More Than One-Quarter of Americans Have Considered Defaulting on Student Loans -- Or Already Have


NEW YORK (MainStreet) — Two years ago, more than half of Americans believed student loans were a good investment. Today – not so much. Just 20% believe financing an education is a good idea. And, according to a new Mintel survey on educational lending, 26% of respondents are either considering defaulting on their loans, have considered defaulting on their loans in the past, or are already in default on their loans.

However, there is some good news: fewer consumers are saying that paying back student loans is a hardship. Nearly two-thirds (65%) of Americans said that was the case in 2012, today 42% say repaying student loans is a hardship.

"While many lenders offer loans for trade school tuition, opportunities exist to help students finance some of the other paths they might choose to take," says Robyn Kaiserman, financial services analyst at Mintel. "Stretching the concept of 'student' loans might mean working with young people to finance a year of travel or community service or an unpaid internship for a predefined amount of time. Having the opportunity to explore viable alternative options for their success may encourage more young people to focus on careers or opportunities that may be better for them in the long run rather than going straight to college for four years. This in turn may lead to less debt – and potentially fewer defaults – than they might otherwise have."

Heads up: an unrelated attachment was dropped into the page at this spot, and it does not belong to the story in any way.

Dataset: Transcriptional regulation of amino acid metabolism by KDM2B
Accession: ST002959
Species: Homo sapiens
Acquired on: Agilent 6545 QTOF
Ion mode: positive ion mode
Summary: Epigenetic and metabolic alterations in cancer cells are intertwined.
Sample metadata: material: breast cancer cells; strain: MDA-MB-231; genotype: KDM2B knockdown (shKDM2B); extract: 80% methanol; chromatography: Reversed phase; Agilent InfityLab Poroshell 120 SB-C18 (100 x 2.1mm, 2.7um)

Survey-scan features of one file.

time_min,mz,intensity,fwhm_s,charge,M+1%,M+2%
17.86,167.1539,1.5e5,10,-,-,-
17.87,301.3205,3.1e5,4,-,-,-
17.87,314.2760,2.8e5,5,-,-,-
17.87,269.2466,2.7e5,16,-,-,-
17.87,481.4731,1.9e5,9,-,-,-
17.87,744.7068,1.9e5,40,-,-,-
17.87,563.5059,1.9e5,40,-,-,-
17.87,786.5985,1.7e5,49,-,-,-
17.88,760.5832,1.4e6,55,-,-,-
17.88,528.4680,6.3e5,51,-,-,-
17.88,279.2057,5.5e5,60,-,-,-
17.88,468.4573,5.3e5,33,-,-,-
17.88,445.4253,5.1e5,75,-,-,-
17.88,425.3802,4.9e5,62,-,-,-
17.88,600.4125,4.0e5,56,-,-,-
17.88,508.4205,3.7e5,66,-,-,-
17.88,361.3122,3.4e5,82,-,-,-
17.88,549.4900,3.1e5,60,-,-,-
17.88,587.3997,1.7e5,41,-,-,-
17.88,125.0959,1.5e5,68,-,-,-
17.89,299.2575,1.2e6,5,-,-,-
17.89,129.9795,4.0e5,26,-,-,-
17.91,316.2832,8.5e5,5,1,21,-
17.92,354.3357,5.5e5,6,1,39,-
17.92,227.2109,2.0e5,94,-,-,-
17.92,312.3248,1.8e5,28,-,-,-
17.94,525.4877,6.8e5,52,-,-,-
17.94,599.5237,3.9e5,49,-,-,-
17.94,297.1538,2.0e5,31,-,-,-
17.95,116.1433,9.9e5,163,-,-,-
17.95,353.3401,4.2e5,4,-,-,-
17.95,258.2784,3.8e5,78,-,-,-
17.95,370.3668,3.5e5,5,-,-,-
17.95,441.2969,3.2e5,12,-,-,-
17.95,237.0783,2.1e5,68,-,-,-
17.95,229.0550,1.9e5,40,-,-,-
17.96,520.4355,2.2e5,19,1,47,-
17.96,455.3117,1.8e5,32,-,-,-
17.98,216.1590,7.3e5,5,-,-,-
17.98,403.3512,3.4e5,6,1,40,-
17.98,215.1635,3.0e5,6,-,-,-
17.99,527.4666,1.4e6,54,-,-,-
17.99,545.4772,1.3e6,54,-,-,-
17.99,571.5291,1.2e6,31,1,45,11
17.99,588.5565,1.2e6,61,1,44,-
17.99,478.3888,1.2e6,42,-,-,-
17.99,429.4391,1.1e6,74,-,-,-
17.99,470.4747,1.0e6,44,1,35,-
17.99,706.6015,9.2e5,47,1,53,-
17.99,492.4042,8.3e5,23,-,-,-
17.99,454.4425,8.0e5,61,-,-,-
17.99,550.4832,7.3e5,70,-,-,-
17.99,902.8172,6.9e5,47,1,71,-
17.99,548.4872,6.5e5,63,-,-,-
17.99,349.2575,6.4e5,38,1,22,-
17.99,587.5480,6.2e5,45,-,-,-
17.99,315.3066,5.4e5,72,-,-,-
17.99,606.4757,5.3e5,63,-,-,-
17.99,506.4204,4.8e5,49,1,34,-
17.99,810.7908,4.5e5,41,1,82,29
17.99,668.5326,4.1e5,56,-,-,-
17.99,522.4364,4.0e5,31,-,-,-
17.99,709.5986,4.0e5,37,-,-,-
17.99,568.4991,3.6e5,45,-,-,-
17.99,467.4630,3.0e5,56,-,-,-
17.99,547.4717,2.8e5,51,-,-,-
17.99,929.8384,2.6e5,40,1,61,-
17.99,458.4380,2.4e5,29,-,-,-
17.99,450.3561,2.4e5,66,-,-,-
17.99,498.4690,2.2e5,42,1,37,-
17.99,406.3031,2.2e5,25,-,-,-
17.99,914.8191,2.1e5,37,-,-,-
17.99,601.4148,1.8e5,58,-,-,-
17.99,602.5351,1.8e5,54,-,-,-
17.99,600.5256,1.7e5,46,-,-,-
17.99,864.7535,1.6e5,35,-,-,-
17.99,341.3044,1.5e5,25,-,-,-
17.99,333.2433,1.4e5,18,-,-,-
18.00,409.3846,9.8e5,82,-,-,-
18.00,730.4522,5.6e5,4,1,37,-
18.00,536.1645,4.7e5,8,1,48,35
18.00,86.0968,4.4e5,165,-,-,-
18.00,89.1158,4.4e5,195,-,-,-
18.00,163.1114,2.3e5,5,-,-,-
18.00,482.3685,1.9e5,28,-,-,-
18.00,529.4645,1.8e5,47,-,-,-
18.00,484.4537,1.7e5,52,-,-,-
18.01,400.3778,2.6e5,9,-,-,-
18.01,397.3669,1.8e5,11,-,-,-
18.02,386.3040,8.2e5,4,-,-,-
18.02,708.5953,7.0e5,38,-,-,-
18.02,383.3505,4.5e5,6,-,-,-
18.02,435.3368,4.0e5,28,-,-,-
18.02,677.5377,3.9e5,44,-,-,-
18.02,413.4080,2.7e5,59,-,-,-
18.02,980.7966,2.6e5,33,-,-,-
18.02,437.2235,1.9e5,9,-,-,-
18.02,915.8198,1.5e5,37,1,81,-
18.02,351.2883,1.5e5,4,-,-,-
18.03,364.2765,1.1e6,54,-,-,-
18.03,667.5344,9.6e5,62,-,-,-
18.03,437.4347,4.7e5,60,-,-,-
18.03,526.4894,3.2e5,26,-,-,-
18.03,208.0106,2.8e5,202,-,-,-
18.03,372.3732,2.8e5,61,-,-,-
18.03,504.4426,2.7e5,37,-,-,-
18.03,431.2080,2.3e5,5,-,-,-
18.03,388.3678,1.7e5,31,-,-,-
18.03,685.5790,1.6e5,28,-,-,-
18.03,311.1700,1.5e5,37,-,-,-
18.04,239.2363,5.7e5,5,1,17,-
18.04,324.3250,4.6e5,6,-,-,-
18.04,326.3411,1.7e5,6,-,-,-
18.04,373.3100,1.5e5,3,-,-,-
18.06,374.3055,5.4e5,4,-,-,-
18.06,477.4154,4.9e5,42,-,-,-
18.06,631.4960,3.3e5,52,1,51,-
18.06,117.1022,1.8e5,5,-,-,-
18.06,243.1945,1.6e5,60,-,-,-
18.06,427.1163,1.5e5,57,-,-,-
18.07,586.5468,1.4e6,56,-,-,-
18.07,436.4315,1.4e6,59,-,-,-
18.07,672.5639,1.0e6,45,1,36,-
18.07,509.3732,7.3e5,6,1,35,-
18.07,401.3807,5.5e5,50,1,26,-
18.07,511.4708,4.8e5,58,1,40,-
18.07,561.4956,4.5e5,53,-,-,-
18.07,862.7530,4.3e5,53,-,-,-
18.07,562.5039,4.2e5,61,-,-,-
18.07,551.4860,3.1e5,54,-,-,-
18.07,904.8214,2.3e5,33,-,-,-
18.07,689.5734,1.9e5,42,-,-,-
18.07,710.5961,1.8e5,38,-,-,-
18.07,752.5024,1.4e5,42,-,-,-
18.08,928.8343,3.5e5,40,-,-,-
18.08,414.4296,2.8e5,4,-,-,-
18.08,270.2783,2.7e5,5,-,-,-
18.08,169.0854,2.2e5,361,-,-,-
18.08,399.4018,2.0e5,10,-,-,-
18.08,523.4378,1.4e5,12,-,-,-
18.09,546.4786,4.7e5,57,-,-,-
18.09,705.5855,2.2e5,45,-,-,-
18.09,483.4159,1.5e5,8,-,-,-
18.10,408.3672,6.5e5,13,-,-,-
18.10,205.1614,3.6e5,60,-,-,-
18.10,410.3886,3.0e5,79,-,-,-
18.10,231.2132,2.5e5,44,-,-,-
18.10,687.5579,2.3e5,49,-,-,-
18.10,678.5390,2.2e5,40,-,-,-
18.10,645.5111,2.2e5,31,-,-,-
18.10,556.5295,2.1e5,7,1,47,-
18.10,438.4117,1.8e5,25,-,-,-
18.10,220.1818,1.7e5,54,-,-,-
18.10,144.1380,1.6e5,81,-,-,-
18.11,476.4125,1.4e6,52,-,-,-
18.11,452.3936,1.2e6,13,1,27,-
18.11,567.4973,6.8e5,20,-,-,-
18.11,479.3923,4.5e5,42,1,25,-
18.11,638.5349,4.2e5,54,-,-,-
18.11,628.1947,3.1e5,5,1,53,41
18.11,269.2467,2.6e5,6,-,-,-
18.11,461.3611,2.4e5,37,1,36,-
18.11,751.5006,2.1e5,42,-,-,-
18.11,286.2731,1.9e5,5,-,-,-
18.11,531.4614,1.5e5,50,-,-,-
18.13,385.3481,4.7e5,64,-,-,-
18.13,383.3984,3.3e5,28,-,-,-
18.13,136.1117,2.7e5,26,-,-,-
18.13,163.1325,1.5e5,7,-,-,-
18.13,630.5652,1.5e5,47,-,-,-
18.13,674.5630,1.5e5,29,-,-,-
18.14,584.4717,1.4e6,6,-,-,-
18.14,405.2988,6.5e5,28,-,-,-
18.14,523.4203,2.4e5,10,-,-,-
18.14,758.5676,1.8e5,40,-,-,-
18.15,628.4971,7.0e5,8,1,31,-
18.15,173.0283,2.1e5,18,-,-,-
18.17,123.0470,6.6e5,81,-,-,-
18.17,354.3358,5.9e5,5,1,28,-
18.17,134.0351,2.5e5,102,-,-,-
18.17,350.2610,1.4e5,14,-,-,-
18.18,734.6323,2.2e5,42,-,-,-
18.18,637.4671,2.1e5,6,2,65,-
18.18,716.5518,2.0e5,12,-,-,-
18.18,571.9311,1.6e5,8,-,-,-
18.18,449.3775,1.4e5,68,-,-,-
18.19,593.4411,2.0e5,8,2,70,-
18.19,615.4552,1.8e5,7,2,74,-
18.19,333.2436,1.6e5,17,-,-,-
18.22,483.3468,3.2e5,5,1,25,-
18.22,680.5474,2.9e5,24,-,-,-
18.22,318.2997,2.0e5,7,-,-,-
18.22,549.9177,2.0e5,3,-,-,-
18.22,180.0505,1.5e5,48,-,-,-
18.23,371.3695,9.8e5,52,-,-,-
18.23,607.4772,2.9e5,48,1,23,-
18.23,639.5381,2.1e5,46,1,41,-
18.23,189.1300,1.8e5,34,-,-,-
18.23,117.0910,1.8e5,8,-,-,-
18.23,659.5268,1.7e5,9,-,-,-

Americans trimmed consumer debt by 8% since the beginning of 2009, but student loan debt rose 63% over the same period. The report reveals that half of survey respondents had monthly payments of $300 or less, while 30% had payments greater than $300 -- 5% had payments exceeding $1000 per month. "College is clearly taking a huge bite out of everyone's budgets, as the average tuition cost at both private and public institutions continues to soar," Kaiserman says. "As a result of these developments, many young people are exploring alternative means of getting where they want to go. Some are taking on unpaid internships after they graduate, and some are skipping college altogether in favor of trade schools. This may not bode well for private institutions, as they are significantly more expensive than public institutions, with generally more out-of-pocket investment required. "

Yet, the rate of increase in tuition and fees is slowing. Mintel reports the published in-state tuition and fees at four-year public institutions rose 8.5% year over year in 2011-12 (measured in current dollars), then 4.5% in 2012-13 -- while for 2013-14 the rate of increase fell to its lowest level in 30 years, rising only 2.9%.

--Written by Hal M. Bundrick for MainStreet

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